During the Coronavirus Disease 2019 (“COVID-19”), the cruise industry has seen a sharp decline in demand, resulting in financial hardships. Throughout COVID-19, several cruise ships were stranded at sea, with confirmed COVID-19 cases on board. In addition, the Centers for Disease Control and Prevention (“CDC”) announced a “no sail order” as a means to suppress and control COVID-19. As a result, ideas commenced about a potential need to provide economic relief for the cruise line industry. However, many believe that the cruises are not an essential industry for which economic relief should be provided. For example, Alexander Holt of the National Review stated, “Should cruise lines be rescued, any remaining illusion that America remains a competitive capitalist economy will be broken. Not every company is worth saving, and especially not Carnival.” This raises the question: what should the cruise line industry do in order to prevent a financial demise? Hopefully, the answer does not entail an element of lying with regard to the severity of COVID-19.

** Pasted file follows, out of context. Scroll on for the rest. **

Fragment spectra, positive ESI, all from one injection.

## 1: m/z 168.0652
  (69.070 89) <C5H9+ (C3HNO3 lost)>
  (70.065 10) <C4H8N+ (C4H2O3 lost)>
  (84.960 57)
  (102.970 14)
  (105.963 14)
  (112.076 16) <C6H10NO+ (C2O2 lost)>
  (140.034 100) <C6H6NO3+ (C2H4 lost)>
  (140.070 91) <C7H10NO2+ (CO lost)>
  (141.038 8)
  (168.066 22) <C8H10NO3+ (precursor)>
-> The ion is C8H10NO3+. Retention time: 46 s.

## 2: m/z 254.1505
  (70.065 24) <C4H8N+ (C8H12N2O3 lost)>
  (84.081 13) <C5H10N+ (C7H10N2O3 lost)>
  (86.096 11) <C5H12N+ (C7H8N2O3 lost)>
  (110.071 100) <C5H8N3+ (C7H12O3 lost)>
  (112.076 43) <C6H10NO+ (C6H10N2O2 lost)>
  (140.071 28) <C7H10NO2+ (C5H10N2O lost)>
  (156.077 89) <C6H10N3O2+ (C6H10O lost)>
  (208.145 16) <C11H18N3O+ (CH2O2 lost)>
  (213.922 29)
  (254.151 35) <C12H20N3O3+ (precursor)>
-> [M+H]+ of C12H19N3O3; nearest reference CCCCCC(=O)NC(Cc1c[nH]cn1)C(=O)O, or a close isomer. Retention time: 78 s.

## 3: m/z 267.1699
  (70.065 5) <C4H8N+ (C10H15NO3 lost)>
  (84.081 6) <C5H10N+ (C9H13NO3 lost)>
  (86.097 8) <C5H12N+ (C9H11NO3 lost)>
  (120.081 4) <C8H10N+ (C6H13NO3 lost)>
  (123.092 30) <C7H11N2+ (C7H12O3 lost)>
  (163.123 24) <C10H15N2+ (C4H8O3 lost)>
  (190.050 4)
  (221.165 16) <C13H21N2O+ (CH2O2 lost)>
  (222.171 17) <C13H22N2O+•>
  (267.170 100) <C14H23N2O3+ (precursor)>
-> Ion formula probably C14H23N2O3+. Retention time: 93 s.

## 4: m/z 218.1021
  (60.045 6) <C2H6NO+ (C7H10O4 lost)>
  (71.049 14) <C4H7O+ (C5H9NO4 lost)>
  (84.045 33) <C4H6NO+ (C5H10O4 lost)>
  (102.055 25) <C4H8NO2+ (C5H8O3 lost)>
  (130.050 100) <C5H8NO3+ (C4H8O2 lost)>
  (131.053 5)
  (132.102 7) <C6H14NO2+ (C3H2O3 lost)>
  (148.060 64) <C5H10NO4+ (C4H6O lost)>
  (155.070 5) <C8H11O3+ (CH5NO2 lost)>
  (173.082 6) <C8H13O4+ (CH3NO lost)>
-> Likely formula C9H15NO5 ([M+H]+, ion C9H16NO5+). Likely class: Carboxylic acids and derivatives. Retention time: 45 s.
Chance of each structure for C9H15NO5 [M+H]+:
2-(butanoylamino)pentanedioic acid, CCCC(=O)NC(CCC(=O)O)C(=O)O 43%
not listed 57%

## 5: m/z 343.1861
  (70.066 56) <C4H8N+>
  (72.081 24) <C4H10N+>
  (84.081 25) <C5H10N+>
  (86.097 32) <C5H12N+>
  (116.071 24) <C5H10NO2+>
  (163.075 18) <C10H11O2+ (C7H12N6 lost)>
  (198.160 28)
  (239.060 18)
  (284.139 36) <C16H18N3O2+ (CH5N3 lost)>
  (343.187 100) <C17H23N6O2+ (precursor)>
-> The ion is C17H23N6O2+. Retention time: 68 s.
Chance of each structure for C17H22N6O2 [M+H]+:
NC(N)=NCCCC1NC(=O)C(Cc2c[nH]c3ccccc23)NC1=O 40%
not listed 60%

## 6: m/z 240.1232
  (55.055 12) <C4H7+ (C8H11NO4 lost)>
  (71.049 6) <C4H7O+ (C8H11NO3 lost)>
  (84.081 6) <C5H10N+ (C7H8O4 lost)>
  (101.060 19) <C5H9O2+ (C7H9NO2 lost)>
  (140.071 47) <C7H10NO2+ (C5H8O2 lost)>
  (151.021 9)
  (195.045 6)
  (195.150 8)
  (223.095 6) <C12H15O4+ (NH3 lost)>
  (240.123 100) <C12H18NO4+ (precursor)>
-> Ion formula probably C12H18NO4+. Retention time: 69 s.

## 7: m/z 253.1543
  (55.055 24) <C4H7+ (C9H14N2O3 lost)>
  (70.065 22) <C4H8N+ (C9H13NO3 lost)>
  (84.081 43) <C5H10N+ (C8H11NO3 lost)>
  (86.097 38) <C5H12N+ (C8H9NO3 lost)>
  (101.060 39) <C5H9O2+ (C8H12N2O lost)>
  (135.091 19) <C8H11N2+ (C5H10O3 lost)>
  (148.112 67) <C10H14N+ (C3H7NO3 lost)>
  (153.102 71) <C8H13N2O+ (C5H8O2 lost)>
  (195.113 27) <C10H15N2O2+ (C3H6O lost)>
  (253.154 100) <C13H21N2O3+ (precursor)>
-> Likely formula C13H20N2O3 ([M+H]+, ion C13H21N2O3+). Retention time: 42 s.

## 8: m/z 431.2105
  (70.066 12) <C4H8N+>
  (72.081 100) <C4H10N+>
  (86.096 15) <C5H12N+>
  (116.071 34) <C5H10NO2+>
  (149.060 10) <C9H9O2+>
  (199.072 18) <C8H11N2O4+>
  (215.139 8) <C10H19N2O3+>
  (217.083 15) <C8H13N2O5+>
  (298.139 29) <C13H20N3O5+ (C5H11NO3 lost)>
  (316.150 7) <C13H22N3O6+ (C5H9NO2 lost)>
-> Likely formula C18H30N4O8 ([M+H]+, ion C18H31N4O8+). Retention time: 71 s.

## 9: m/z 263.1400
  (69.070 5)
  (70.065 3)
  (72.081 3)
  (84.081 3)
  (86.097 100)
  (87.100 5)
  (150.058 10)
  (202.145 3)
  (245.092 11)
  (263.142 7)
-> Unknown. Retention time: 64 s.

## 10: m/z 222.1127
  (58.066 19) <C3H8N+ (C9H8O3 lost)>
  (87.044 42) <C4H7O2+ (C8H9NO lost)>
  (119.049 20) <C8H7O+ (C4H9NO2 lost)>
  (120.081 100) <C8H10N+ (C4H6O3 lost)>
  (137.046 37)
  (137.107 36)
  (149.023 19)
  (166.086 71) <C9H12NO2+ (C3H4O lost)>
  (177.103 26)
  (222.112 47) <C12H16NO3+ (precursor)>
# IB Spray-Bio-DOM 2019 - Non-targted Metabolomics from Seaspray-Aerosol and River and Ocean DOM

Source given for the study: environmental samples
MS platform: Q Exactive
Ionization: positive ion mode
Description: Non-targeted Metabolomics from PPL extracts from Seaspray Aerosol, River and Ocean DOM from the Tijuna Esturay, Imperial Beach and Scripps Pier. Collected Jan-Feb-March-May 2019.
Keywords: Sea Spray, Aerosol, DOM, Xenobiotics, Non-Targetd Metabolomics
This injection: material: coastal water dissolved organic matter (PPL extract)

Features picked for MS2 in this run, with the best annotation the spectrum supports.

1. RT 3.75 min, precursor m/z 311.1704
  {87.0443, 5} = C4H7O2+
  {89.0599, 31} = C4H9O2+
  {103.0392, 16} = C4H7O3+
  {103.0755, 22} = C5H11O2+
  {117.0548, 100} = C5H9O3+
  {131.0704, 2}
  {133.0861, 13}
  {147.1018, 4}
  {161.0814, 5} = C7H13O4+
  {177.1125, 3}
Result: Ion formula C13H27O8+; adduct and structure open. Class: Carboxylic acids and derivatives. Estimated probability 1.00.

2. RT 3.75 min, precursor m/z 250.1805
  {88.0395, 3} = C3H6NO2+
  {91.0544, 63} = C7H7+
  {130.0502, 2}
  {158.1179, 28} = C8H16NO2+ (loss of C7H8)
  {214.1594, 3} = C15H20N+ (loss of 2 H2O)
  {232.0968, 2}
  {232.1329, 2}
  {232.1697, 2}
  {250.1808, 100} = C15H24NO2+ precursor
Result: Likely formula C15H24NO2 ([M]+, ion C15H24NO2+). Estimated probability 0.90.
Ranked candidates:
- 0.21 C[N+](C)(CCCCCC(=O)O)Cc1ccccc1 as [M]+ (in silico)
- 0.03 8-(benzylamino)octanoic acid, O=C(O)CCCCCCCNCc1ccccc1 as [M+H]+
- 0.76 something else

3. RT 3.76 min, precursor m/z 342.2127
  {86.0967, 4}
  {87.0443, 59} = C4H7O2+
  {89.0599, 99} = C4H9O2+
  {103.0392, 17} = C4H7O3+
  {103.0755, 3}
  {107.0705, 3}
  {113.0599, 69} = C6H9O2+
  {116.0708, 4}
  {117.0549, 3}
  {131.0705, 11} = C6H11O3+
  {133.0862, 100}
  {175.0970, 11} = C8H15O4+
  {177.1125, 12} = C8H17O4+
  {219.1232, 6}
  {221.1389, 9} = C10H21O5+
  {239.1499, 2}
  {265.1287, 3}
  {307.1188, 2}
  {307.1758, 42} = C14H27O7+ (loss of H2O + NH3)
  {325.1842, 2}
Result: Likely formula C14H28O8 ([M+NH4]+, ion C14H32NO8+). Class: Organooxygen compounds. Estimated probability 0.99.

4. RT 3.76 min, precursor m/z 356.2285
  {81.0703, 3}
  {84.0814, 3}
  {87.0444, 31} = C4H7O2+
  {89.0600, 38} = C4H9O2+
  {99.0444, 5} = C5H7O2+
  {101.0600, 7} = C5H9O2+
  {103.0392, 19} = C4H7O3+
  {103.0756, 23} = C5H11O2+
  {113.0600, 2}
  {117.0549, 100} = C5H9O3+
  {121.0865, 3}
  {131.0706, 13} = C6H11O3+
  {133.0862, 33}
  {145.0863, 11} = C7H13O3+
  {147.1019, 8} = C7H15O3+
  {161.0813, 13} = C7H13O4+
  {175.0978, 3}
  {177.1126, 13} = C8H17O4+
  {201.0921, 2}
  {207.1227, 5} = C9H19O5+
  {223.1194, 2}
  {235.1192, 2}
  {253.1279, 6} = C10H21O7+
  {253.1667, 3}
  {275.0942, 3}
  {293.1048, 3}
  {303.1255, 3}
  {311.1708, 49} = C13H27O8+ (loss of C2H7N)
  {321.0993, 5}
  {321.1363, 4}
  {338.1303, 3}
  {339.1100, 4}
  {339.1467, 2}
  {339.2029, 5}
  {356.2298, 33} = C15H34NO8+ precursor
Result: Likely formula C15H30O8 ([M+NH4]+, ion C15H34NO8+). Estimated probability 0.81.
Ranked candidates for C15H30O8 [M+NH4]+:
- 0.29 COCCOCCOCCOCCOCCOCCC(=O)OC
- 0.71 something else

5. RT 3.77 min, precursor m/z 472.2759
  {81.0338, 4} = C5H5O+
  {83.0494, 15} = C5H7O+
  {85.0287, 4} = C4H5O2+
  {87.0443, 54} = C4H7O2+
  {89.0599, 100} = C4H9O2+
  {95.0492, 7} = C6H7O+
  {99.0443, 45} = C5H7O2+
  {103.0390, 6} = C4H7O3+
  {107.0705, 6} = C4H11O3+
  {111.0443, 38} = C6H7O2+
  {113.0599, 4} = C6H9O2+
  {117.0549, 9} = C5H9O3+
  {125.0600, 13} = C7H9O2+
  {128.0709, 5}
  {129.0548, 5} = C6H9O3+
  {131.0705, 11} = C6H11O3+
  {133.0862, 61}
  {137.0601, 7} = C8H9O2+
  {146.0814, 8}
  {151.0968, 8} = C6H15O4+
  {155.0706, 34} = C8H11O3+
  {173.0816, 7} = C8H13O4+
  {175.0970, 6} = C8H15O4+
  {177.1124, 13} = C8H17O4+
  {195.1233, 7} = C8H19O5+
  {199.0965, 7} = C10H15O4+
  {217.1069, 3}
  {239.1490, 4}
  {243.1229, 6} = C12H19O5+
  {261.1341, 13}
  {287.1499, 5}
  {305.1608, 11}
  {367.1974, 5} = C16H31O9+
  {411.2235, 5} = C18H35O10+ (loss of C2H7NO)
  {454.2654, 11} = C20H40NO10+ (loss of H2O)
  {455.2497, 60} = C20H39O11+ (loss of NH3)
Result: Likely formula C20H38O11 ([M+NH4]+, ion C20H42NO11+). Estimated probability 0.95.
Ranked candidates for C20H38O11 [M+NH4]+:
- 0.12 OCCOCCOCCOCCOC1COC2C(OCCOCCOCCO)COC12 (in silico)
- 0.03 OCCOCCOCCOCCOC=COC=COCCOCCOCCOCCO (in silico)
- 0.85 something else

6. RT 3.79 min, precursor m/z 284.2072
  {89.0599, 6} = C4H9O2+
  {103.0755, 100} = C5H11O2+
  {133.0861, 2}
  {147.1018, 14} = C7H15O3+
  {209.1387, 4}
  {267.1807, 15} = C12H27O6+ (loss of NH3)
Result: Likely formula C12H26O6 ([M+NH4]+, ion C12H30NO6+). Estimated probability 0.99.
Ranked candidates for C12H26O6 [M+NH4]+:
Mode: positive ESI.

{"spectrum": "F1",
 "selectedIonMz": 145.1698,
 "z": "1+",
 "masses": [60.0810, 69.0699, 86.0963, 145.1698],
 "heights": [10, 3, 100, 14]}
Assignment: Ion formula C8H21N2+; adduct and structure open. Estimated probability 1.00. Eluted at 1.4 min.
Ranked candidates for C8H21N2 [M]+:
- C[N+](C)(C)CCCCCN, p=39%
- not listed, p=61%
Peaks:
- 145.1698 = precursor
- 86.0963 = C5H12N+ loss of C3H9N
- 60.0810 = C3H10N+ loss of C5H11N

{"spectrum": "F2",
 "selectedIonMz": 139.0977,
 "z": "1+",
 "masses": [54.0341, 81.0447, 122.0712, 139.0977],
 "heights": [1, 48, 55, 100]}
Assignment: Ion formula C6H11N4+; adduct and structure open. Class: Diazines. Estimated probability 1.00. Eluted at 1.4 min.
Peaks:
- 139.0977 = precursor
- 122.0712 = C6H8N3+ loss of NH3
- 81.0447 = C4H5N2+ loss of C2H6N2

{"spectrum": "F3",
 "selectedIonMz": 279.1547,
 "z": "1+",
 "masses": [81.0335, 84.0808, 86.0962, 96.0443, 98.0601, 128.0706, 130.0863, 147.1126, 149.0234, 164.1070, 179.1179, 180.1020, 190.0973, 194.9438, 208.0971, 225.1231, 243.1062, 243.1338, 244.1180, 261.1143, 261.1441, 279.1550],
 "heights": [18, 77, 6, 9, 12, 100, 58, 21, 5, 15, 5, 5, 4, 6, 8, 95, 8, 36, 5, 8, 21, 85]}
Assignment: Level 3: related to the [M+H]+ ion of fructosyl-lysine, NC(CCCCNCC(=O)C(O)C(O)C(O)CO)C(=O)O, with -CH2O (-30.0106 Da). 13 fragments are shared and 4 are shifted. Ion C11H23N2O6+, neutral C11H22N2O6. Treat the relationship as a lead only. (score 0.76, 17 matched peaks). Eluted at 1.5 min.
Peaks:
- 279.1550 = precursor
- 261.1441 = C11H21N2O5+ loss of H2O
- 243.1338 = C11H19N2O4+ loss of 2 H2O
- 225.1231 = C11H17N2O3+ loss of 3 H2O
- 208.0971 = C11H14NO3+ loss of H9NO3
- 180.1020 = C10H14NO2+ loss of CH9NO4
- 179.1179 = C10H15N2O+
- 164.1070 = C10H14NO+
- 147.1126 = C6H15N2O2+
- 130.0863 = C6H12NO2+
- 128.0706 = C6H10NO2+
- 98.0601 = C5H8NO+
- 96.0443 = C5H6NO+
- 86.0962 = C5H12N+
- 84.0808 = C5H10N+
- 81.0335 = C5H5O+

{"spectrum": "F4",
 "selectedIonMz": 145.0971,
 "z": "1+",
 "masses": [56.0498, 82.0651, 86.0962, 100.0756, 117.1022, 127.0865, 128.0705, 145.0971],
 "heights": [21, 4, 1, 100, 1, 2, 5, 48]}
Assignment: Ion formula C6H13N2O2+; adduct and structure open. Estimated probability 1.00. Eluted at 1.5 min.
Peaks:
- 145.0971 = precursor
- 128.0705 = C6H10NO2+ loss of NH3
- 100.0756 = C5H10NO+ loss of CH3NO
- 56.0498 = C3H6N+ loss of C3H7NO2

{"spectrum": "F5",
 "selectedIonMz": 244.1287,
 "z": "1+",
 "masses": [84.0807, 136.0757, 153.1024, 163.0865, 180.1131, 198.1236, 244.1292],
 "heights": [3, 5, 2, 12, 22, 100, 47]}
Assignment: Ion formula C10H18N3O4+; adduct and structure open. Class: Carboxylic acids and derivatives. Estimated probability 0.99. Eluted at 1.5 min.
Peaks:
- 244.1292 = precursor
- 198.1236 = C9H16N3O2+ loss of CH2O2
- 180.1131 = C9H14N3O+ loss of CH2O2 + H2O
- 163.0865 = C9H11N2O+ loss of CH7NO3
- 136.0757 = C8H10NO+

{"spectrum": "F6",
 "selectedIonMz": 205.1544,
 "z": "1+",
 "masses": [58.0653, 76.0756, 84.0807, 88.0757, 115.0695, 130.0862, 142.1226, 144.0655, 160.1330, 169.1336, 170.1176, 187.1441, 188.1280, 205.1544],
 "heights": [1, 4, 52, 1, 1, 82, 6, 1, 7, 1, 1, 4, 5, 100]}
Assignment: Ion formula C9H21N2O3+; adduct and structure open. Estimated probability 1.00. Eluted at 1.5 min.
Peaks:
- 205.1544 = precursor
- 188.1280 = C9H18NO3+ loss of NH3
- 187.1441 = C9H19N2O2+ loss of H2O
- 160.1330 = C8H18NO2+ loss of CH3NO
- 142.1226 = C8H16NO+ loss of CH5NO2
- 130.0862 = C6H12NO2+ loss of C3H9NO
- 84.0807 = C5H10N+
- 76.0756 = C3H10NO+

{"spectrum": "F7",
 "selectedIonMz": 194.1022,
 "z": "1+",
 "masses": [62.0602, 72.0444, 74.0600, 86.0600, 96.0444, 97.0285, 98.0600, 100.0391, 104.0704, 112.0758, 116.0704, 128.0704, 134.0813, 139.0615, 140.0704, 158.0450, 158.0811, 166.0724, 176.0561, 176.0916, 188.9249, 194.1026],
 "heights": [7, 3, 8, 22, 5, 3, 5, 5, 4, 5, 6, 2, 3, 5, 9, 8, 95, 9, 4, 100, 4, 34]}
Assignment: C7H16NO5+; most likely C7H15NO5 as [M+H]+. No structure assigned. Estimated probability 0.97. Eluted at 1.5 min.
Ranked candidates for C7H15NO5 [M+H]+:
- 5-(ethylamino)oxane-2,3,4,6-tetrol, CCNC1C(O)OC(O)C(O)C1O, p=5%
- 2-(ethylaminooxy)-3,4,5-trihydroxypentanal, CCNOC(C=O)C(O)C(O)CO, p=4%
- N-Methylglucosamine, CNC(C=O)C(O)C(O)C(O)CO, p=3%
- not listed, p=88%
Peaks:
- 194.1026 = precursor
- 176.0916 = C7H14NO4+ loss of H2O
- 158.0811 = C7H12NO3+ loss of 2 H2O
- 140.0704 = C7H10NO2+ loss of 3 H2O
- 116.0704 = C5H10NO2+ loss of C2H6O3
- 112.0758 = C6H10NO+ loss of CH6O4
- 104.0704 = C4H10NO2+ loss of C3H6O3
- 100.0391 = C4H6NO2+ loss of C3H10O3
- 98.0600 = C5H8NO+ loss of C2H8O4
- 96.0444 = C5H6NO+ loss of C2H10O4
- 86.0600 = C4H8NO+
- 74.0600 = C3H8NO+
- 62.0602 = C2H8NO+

This post was originally published on the Cardozo Arts & Entertainment Law Journal website on April 19, 2020. The original post can be accessed via the Archived Link button above.
Tsatskin, Alkesandr, "Norwegian Cruise Line (NCL): Will it Sink or Will it Swim Amidst Recent COVID-19 Class Action Lawsuit and Stock Volatility?" (2020). AELJ Blog. 239.